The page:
On Dealing With Others

This is cliché, but I’m not a “people person.” That primarily has to deal with the misadventures of growing up the wrong way in a public school system. I’m sure of it. Regardless, being “outgoing” or “affable” aren’t my primary traits. Without you all being surprised, I had quite the tongue by the time I graduated high school. I was often hard to handle.

My family says I’ve mellowed out some since then, not much but some. It has taken several years to not instantly berate or rip apart anything that lightly smelled of an insult or slander. I still have my moments where I read things the completely wrong way and think “thanks, <expletive>, you can stick it up your <expletive> and do some jumping jacks.” I’m giving the benefit of the doubt to people more than before. It does help, because it has occurred to me that my wording is a lot more keen than many Americans. When I write or say something, chances are good it’s very deliberate and very sincere. That’s a deadly combination. Others seem to communicate as if they lost their brakes during rush hour.

My hair stylist explained to me this past Tuesday of my “no sass mode,” which apparently means there are times I just don’t take anything from anyone. I thought that was everyday, but apparently I get in a mode. She says she watches my statements and the harder they get the more she knows I’m having a bad day. She and I are friends on Facebook. So, she gets the pleasure of see my blistering comments on everything from politics to the hockey puck that couldn’t understand what “right of way” meant.

This may sound all tough and whatnot at first, but I’d change it if I could go back and do it all over. Far too many times have the lessons of the past scarred my actions of the future. That’s not to say there are events I want completely undone, rather just training to not automatically think the worst of someone and act upon it. History can repeat itself, but it’s better to work on making it not.

It affects my life in all sorts of ways, but my work needs me to approach the public in a different way. This isn’t just the general public; these are people who can’t help themselves. Often less educated and less trained than myself, many have no concept of manners or cooperation or civility. They take what they think is theirs, and feel free to mouth off in any way to get more. Sometimes it gets injurious, and that’s a big tripwire for me. I had one rather wonderful woman tell me “you’re afraid of me. ” What took the strength of a thousand men to keep in was “no, I’m not afraid of you. I’m afraid of losing my cool.”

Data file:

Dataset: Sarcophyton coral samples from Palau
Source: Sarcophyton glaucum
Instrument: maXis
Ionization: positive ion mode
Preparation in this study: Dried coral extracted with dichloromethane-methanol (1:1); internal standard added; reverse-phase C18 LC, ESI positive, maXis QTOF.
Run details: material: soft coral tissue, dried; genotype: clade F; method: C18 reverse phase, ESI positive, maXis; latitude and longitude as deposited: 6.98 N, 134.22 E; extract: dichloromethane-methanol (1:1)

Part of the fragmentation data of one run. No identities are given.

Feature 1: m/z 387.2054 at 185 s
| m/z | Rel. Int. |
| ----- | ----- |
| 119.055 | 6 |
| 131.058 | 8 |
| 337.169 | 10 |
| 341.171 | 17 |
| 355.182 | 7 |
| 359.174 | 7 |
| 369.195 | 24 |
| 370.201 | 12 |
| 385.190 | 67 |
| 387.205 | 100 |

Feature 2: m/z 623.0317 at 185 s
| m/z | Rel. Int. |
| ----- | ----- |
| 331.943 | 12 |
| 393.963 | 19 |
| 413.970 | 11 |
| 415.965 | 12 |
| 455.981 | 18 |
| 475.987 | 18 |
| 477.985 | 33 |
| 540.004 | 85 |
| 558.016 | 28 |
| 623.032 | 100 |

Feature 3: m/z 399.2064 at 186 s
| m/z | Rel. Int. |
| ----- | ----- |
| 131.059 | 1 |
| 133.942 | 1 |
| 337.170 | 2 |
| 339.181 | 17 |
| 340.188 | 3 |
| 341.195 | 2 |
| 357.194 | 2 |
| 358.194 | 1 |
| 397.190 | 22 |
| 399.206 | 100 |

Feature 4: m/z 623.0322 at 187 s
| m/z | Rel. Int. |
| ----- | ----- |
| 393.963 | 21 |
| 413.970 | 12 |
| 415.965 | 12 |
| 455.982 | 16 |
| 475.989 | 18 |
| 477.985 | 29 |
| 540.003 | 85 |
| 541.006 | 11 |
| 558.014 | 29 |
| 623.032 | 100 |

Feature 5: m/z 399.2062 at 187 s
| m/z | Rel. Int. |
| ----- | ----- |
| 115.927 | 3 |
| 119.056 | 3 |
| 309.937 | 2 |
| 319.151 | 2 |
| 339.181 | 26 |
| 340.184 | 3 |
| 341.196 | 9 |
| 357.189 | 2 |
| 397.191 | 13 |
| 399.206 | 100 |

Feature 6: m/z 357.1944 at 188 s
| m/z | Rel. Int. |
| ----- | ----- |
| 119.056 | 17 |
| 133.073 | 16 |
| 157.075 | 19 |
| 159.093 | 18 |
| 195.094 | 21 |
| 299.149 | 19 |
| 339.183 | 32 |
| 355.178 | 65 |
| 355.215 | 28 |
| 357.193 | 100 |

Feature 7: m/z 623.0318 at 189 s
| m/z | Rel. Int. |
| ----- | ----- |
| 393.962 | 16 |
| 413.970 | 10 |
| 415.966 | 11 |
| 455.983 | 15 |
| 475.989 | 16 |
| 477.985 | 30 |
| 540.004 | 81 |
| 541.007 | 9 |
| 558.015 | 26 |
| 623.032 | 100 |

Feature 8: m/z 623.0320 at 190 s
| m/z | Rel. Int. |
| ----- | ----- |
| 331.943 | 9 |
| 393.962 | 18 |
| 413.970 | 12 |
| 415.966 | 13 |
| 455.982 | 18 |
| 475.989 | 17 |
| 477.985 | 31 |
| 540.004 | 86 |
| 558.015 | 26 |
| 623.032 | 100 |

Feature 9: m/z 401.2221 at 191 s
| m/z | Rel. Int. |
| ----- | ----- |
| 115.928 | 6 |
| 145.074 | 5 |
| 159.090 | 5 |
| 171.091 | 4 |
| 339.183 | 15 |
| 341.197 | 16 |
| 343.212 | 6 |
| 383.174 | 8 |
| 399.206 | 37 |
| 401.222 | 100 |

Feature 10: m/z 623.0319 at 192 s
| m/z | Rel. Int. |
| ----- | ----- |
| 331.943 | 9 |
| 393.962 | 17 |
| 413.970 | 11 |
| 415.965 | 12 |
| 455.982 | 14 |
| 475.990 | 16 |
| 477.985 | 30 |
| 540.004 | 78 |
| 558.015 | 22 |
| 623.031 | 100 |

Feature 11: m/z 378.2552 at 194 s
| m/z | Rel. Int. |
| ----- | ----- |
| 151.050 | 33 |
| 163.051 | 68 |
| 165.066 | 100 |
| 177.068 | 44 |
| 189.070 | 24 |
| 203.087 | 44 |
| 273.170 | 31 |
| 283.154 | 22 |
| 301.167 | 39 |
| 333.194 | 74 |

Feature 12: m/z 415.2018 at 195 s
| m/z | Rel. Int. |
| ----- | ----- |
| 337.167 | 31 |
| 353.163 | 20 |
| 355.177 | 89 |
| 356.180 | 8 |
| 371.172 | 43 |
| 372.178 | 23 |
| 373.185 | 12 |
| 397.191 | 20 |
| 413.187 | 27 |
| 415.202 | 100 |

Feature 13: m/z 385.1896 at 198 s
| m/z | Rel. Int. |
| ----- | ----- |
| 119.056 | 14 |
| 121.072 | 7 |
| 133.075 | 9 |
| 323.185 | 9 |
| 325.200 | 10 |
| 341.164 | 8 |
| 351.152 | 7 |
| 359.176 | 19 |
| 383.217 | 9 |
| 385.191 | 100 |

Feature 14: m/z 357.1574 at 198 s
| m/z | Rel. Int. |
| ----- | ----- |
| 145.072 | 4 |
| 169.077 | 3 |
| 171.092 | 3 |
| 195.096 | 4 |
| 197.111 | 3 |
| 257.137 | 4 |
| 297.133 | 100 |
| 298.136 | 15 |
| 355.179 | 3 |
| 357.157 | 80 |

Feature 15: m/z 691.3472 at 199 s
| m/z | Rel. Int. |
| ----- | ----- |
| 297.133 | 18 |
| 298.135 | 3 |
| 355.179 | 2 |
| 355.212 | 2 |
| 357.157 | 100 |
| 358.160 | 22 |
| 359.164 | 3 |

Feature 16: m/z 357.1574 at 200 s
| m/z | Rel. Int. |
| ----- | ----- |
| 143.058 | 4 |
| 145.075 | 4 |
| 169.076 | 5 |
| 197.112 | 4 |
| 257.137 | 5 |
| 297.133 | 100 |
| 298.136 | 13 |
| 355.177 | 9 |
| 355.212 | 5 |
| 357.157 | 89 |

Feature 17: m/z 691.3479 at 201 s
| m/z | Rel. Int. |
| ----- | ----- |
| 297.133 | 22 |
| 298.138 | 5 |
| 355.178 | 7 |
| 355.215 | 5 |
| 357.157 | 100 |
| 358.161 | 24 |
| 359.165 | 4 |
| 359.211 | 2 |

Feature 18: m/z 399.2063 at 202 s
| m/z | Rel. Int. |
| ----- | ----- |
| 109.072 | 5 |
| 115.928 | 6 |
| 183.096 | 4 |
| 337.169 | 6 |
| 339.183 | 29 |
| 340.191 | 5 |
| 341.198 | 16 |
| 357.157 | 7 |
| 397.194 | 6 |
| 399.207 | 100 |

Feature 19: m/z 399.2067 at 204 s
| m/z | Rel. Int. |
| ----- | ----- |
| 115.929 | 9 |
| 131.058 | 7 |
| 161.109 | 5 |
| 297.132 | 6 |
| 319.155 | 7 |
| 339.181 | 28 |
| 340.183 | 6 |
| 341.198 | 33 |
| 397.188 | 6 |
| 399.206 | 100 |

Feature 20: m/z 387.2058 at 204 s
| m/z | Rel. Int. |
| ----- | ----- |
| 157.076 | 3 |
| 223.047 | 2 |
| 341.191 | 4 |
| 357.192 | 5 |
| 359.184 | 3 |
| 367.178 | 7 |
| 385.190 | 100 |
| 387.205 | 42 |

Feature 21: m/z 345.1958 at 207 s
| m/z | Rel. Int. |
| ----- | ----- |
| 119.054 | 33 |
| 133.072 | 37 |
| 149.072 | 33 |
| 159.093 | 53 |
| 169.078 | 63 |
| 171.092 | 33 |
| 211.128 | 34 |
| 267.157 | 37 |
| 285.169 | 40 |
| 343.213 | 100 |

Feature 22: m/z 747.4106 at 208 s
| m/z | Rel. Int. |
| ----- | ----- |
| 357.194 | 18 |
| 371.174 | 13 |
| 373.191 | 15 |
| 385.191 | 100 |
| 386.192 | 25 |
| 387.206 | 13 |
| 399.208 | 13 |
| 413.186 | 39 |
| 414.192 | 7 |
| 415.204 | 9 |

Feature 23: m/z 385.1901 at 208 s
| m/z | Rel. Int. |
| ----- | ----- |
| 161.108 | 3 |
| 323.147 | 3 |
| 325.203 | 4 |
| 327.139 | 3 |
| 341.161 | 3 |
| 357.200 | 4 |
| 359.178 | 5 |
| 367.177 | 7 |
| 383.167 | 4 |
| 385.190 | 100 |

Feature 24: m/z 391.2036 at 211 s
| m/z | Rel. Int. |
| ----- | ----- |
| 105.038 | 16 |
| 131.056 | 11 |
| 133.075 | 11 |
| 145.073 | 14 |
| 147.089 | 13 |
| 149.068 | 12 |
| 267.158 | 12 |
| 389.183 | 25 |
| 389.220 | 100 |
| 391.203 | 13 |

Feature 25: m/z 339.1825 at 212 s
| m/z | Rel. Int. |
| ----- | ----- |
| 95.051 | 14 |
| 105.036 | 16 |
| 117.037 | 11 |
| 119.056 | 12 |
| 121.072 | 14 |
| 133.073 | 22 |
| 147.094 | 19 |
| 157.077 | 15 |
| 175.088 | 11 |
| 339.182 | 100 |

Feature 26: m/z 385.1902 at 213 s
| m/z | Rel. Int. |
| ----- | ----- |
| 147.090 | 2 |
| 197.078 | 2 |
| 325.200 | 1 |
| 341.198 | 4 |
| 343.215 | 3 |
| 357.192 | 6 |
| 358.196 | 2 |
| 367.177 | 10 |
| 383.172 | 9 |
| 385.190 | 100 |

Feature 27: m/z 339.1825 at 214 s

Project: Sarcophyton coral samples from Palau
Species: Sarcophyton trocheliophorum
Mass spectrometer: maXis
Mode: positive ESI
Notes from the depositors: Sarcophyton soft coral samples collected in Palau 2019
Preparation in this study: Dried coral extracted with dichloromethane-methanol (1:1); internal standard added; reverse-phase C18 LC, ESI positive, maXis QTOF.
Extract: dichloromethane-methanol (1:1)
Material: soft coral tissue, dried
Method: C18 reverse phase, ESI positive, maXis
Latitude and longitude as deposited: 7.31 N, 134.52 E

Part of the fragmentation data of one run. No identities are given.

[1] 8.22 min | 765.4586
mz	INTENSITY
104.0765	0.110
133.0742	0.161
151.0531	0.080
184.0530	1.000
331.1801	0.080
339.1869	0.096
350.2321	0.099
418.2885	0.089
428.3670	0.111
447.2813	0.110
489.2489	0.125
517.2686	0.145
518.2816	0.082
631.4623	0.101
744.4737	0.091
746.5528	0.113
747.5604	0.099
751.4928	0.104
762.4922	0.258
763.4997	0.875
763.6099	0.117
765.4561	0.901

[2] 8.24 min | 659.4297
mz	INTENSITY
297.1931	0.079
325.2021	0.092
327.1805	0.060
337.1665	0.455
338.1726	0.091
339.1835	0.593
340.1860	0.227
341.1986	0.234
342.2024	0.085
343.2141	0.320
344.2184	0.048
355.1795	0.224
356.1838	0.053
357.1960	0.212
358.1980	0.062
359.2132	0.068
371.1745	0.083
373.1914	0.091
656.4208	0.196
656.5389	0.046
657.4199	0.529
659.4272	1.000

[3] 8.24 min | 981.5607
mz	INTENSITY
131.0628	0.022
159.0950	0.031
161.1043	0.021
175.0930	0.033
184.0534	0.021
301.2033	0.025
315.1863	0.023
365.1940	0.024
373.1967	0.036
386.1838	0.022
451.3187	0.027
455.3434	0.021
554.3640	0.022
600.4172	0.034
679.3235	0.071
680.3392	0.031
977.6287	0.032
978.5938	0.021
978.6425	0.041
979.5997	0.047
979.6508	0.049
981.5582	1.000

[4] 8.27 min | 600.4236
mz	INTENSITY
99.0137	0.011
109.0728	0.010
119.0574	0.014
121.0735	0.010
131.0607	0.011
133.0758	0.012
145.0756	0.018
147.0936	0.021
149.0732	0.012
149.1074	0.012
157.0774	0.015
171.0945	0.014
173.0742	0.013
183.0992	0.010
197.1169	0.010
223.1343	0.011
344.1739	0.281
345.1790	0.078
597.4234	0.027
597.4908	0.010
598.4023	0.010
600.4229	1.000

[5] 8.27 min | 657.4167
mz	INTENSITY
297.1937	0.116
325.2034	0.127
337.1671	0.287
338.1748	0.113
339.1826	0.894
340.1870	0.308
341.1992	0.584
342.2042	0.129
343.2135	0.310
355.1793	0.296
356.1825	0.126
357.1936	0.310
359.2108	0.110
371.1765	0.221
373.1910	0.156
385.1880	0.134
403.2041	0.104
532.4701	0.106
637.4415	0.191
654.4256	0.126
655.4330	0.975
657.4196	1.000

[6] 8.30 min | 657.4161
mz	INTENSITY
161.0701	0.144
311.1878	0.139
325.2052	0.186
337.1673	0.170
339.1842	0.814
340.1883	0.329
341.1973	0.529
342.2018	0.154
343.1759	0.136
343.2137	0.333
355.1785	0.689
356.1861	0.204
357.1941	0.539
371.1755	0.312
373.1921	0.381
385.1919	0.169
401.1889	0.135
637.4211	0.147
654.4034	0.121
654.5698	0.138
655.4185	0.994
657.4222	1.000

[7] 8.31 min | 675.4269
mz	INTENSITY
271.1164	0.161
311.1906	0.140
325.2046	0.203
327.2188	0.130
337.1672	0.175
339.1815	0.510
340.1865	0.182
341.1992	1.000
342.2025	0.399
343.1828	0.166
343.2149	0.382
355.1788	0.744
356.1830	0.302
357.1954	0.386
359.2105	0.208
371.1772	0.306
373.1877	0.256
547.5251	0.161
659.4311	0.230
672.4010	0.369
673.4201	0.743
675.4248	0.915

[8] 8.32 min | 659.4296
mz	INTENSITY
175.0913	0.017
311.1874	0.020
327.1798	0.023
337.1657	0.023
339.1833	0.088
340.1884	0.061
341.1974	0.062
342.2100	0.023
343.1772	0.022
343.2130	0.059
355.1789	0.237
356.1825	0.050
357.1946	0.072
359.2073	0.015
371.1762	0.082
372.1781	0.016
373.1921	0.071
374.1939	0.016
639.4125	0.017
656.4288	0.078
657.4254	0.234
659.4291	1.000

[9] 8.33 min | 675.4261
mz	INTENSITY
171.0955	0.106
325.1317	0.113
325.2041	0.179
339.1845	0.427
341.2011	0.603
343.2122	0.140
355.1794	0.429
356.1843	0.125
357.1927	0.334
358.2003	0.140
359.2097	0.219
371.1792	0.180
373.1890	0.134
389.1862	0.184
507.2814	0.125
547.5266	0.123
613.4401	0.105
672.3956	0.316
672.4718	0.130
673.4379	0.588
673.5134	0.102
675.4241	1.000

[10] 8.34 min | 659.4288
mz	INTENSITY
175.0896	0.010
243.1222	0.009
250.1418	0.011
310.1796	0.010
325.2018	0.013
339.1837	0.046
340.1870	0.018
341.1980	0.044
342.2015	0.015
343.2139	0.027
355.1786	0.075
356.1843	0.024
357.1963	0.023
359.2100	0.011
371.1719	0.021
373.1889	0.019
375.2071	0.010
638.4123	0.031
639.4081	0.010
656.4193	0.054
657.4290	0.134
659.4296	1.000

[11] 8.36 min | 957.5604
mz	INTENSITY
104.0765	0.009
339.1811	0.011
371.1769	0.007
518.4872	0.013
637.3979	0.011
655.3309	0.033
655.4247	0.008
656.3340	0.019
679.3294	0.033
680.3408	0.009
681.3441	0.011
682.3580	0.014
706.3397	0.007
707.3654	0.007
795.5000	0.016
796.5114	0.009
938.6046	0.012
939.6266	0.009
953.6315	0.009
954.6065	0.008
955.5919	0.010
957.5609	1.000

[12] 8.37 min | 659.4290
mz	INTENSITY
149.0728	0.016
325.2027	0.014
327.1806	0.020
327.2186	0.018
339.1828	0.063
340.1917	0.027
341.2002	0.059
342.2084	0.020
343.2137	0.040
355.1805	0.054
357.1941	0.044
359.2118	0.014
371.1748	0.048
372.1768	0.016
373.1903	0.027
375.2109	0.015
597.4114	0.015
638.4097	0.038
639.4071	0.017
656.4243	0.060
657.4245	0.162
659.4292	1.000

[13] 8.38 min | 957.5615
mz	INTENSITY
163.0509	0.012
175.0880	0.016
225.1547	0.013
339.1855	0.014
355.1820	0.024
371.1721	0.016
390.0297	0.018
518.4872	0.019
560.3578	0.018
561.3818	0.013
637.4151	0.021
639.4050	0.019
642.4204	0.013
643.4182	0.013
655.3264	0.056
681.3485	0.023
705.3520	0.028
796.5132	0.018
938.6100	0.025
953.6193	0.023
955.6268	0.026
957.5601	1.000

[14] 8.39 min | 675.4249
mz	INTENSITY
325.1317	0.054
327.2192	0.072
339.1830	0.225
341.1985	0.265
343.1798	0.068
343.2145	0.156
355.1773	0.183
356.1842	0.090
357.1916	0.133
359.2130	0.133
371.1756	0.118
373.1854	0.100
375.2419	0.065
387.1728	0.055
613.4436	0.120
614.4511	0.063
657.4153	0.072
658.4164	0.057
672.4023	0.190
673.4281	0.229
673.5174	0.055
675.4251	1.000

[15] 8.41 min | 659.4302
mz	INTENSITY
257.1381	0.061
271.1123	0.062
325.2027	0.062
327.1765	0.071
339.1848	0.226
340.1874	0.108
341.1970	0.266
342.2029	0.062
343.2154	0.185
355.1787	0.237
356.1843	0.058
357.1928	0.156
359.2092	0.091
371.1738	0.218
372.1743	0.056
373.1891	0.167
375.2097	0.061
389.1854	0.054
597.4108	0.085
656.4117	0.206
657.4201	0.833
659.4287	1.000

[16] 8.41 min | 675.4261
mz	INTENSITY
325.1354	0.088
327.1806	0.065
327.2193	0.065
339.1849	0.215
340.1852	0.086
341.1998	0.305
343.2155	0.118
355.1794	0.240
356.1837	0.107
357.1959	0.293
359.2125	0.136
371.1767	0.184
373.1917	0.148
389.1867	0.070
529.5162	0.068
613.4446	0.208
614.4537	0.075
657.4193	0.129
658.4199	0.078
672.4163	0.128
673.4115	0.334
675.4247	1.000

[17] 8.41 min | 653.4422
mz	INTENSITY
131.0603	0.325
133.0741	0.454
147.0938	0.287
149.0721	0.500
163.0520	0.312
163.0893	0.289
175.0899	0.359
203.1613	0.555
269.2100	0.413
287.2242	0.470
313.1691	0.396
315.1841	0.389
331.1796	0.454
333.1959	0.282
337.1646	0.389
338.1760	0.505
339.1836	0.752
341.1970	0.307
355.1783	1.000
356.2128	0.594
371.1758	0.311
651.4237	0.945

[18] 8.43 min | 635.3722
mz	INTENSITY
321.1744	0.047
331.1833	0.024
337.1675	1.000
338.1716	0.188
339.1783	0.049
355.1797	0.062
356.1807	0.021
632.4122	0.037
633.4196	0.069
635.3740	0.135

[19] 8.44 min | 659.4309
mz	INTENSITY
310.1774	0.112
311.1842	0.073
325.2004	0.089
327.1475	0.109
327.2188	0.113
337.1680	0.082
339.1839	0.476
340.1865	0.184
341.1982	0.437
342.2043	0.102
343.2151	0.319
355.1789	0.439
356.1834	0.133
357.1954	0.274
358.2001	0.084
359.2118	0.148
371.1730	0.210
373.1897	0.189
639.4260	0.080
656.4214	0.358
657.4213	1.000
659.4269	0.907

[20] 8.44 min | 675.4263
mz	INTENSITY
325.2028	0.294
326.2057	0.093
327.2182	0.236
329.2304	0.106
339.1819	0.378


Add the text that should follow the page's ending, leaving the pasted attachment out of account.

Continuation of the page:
There was an episode of Law & Order on a few nights ago I just happened to catch at the tail end. It dealt with bullying, and the criminal mastermind was seeking revenge upon his enemy. The police had him in the interrogation room wheedling a confession out of him by saying “the effects of long-term bullying last well into adulthood for the victims.” It’s the God’s honest truth. That stuff doesn’t go away for targets, even when the instigator has long since forgotten all about it. It can’t be wished or willed away, and all of the programming associated with it doesn’t simply dissolve. It take years, maybe even decades, to revise the mind to adjust well with the world around them.

I would like to stay positive about this, even in the face of permanent harm. It appears I have been given a better intellect than many of my contemporaries. Although I could have clocked a much higher IQ in school had I not been held hostage by a vicious community, what’s left is better than average. No matter how painful, I’m better a diplomat than a degenerate.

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15 thoughts on “On Dealing With Others